Archive for November, 2011

The Case for Individual Liberty

When governments relinquish responsibility of their own monetary policy there are repercussions.  Currency debasement, unnecessary wars, increase in the size of the federal power, and diminished individual liberty are among the many.  Political interference leads to economic distortions.  Rules, regulations, taxation, and tariffs favor the handful of powerful and influential corporations to the detriment of the small and medium size businesses. Currency manipulation is also the result of such policies leading to the impoverishing of the middle and poor class, and an increase in government dependence. Along these lines the right question to ask would be “How can one, whose livelihood is dependent on his government, demand that the same government will allow him the freedom that he thinks he deserves?”  So it is my desire to clarify in this article the link between the monetary policy and individual liberty.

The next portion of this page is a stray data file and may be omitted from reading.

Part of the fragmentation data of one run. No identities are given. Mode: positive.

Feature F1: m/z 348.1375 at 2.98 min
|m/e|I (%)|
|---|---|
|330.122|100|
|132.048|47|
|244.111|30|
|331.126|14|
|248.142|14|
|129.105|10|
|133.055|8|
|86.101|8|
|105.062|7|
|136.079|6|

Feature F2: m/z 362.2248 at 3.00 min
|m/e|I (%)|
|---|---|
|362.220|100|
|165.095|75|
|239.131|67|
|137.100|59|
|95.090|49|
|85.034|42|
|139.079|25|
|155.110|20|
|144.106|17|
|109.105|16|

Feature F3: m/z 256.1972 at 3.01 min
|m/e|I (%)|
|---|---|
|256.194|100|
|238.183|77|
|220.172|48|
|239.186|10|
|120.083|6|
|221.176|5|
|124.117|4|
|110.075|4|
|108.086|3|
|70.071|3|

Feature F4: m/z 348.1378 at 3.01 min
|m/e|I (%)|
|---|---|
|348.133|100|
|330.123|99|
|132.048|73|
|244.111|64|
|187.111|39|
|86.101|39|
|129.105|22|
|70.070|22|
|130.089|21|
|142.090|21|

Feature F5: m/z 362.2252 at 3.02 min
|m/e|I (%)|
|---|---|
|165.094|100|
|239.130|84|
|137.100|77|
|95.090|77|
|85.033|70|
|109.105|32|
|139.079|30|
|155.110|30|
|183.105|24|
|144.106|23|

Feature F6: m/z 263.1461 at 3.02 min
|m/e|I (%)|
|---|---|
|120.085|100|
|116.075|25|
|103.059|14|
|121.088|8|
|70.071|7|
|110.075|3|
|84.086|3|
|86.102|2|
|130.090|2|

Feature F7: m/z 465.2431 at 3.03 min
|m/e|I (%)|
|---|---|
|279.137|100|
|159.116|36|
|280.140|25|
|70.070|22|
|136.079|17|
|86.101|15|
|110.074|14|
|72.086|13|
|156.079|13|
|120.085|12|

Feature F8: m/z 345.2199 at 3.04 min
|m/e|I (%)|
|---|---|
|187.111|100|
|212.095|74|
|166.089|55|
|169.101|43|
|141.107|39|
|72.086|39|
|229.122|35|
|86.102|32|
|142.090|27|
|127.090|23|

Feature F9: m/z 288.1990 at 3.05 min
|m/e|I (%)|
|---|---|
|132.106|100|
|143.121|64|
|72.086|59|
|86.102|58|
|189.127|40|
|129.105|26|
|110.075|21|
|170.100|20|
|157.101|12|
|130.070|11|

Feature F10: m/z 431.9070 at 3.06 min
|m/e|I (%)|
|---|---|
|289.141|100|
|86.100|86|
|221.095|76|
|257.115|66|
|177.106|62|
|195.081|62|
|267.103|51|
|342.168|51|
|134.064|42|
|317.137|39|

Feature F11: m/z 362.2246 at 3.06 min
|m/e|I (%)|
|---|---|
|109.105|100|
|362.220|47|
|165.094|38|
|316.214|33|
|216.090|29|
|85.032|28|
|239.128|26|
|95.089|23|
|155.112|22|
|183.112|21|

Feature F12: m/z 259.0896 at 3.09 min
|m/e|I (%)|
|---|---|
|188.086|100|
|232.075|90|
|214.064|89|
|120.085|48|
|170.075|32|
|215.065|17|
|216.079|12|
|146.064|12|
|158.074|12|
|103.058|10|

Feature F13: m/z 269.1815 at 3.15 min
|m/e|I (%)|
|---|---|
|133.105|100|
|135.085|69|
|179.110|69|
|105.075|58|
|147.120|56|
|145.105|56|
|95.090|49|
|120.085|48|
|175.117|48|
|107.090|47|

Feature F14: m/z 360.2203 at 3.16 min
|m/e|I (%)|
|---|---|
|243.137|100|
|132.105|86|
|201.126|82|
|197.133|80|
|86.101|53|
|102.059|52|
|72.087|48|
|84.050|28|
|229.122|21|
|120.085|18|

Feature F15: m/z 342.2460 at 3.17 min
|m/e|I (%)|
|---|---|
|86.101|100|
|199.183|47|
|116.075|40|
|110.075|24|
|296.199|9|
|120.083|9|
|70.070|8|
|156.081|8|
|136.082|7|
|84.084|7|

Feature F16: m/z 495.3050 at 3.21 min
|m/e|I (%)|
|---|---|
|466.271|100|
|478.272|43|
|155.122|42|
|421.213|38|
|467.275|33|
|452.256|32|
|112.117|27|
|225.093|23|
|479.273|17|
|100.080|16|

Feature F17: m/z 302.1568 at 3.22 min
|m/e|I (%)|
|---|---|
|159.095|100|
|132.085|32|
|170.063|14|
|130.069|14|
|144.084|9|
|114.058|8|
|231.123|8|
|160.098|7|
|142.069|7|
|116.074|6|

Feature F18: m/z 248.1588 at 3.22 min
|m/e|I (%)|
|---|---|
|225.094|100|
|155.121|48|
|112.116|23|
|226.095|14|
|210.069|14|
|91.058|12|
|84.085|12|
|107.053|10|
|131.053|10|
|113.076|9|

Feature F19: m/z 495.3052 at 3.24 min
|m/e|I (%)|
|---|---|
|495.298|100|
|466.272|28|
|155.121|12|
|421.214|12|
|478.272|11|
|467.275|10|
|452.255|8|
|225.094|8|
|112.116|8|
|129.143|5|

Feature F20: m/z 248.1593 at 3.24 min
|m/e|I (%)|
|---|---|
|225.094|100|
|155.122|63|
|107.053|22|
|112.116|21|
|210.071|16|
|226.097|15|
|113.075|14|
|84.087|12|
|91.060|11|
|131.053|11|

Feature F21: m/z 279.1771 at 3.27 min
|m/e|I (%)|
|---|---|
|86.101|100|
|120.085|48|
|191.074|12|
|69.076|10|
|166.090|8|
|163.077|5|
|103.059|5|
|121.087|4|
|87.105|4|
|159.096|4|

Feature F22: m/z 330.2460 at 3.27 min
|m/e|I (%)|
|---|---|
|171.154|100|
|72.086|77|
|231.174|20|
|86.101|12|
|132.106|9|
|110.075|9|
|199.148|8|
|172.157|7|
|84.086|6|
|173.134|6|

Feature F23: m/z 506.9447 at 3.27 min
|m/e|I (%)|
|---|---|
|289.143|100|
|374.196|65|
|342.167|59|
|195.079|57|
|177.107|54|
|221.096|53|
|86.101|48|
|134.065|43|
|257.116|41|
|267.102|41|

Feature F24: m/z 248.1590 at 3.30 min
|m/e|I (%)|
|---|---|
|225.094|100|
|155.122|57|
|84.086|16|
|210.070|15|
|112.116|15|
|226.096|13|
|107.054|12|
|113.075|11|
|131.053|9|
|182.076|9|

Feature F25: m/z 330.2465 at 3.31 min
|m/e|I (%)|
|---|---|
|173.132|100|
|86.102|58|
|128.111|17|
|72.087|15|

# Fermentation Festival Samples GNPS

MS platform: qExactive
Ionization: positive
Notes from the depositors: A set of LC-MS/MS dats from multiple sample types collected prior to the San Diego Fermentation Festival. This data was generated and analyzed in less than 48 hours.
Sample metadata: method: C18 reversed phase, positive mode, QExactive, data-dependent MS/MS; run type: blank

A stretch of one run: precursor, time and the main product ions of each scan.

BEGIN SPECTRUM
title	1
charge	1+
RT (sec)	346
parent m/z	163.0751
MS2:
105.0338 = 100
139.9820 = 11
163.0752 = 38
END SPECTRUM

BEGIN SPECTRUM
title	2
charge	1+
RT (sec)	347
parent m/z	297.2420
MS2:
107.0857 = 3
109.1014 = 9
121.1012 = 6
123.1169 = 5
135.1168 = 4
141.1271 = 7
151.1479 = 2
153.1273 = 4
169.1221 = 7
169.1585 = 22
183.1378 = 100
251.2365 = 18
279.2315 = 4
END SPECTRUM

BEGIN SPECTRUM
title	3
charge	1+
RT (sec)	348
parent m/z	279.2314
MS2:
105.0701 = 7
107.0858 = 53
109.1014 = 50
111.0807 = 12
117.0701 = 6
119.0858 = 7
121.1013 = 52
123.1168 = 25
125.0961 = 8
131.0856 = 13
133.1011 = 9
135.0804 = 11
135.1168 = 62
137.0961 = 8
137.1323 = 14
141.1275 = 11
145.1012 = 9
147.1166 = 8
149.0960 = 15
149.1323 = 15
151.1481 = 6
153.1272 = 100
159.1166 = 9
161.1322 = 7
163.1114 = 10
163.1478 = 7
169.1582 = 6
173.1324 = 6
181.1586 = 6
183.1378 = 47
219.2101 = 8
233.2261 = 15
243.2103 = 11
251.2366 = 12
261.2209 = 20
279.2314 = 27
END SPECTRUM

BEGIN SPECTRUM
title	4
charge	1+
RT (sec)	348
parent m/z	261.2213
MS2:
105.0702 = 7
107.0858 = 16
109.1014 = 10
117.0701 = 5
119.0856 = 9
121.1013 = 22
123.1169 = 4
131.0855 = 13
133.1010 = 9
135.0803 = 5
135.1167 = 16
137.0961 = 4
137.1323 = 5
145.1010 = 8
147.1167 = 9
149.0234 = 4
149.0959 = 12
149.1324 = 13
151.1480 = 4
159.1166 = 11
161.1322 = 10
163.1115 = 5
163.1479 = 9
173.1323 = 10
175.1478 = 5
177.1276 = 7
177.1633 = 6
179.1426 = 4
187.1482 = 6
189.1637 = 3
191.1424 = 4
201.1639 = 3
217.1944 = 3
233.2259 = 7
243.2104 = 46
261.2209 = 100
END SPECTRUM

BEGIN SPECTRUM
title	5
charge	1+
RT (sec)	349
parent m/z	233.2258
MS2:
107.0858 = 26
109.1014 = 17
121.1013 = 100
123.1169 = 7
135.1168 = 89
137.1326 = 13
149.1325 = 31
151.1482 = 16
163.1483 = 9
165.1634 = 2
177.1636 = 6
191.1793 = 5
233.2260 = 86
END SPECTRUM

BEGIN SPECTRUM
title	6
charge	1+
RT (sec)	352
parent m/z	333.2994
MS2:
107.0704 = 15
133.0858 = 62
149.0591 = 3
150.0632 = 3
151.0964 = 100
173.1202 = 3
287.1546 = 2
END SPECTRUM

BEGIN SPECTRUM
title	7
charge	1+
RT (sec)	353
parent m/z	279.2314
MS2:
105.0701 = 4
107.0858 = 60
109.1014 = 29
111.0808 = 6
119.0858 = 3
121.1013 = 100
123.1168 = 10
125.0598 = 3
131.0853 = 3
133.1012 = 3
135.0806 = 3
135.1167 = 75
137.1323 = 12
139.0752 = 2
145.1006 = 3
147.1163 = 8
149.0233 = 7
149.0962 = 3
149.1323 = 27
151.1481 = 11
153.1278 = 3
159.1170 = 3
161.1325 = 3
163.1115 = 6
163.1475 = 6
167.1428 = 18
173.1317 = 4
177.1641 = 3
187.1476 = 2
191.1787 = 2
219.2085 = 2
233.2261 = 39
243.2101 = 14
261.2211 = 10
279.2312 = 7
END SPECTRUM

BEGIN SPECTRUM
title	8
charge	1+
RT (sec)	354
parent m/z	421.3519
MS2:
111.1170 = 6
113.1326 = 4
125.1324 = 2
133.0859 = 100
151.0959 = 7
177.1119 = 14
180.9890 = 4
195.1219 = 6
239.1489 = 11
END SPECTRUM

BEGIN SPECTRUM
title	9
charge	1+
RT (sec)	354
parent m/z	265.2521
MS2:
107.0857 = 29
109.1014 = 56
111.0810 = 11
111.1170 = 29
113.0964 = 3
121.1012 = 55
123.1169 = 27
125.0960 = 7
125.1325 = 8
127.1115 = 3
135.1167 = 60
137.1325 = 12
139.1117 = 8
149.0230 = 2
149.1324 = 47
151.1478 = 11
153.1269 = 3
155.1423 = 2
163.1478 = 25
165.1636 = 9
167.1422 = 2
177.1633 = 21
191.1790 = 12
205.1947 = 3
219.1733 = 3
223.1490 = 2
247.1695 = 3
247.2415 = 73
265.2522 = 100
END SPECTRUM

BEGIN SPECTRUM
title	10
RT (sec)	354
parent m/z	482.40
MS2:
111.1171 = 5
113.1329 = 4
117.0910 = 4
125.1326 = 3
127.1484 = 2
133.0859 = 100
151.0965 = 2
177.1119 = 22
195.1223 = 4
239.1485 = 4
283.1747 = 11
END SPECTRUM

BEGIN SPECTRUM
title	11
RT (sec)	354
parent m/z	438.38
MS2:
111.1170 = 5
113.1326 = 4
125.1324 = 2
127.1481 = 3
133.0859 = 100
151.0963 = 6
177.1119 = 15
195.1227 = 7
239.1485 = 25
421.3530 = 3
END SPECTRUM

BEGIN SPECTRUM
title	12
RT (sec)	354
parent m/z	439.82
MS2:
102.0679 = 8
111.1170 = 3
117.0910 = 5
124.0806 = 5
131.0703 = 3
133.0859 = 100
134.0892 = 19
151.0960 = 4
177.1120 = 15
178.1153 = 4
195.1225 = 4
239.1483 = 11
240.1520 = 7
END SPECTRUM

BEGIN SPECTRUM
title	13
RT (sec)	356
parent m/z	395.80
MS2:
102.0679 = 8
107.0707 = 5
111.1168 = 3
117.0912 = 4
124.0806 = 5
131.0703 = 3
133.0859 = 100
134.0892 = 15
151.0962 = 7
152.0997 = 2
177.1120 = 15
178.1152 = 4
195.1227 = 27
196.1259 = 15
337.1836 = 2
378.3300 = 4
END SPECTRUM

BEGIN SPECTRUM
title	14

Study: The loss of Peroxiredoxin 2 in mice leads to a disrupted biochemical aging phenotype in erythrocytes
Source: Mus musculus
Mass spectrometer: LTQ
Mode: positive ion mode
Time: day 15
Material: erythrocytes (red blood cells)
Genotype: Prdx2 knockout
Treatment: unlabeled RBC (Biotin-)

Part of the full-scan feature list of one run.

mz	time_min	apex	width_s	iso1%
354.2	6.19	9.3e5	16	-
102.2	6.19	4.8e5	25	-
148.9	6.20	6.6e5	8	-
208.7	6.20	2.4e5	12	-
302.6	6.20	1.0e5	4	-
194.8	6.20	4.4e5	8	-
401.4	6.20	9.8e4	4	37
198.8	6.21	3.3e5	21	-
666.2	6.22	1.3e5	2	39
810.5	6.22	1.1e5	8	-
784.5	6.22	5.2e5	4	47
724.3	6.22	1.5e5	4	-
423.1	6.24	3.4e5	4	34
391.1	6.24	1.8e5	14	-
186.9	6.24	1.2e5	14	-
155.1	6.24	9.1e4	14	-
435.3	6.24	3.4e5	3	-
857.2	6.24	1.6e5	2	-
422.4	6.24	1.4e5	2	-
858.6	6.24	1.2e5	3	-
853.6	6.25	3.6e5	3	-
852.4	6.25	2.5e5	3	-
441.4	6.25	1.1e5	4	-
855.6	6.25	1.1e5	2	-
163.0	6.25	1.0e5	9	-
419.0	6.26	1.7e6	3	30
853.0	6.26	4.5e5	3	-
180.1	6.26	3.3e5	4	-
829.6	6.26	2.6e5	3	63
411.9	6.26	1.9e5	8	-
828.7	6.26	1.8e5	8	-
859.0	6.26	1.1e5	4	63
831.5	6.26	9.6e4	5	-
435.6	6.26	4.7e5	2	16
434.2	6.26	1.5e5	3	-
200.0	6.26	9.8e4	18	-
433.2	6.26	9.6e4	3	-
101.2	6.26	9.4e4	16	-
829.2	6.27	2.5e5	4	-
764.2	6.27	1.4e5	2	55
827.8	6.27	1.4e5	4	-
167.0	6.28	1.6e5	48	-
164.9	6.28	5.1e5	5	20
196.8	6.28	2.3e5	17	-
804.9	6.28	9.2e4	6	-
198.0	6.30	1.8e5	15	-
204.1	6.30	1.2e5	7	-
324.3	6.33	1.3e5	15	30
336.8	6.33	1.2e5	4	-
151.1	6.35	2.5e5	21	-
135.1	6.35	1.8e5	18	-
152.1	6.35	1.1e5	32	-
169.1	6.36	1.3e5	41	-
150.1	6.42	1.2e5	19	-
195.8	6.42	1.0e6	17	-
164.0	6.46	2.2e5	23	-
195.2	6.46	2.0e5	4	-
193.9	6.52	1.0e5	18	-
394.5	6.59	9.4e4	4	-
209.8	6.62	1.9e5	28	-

Today’s popular economic quote is “It’s the Debt, stupid!”, yet it is still taken lightly.  Little is talked about the central banks’ monetary policies that have been debt enablers for at least two decades.  Of course it’s worth mentioning that there is good debt and there is bad debt, but overall the general idea of debt is slavery.  In short, massive debt becomes the enemy of nations and the control tool for the creditors.

At the personal level, when an individual lives within his means but he borrows money to buy a house so that he can substitute paying rent with paying a mortgage to own his residence, is a good example of good debt.  The key factor in this case is his ability to pay for all of his other expenses without incurring additional debt. If the same individual uses his credit card and finances a boat or a vacation, the new debt is bad. So is the idea that one could buy real estate with little or no money down, wait six months, and then sell it with the expectation of monetary gains.  The same goes for one that borrows from his home equity to maintain a certain standard of living.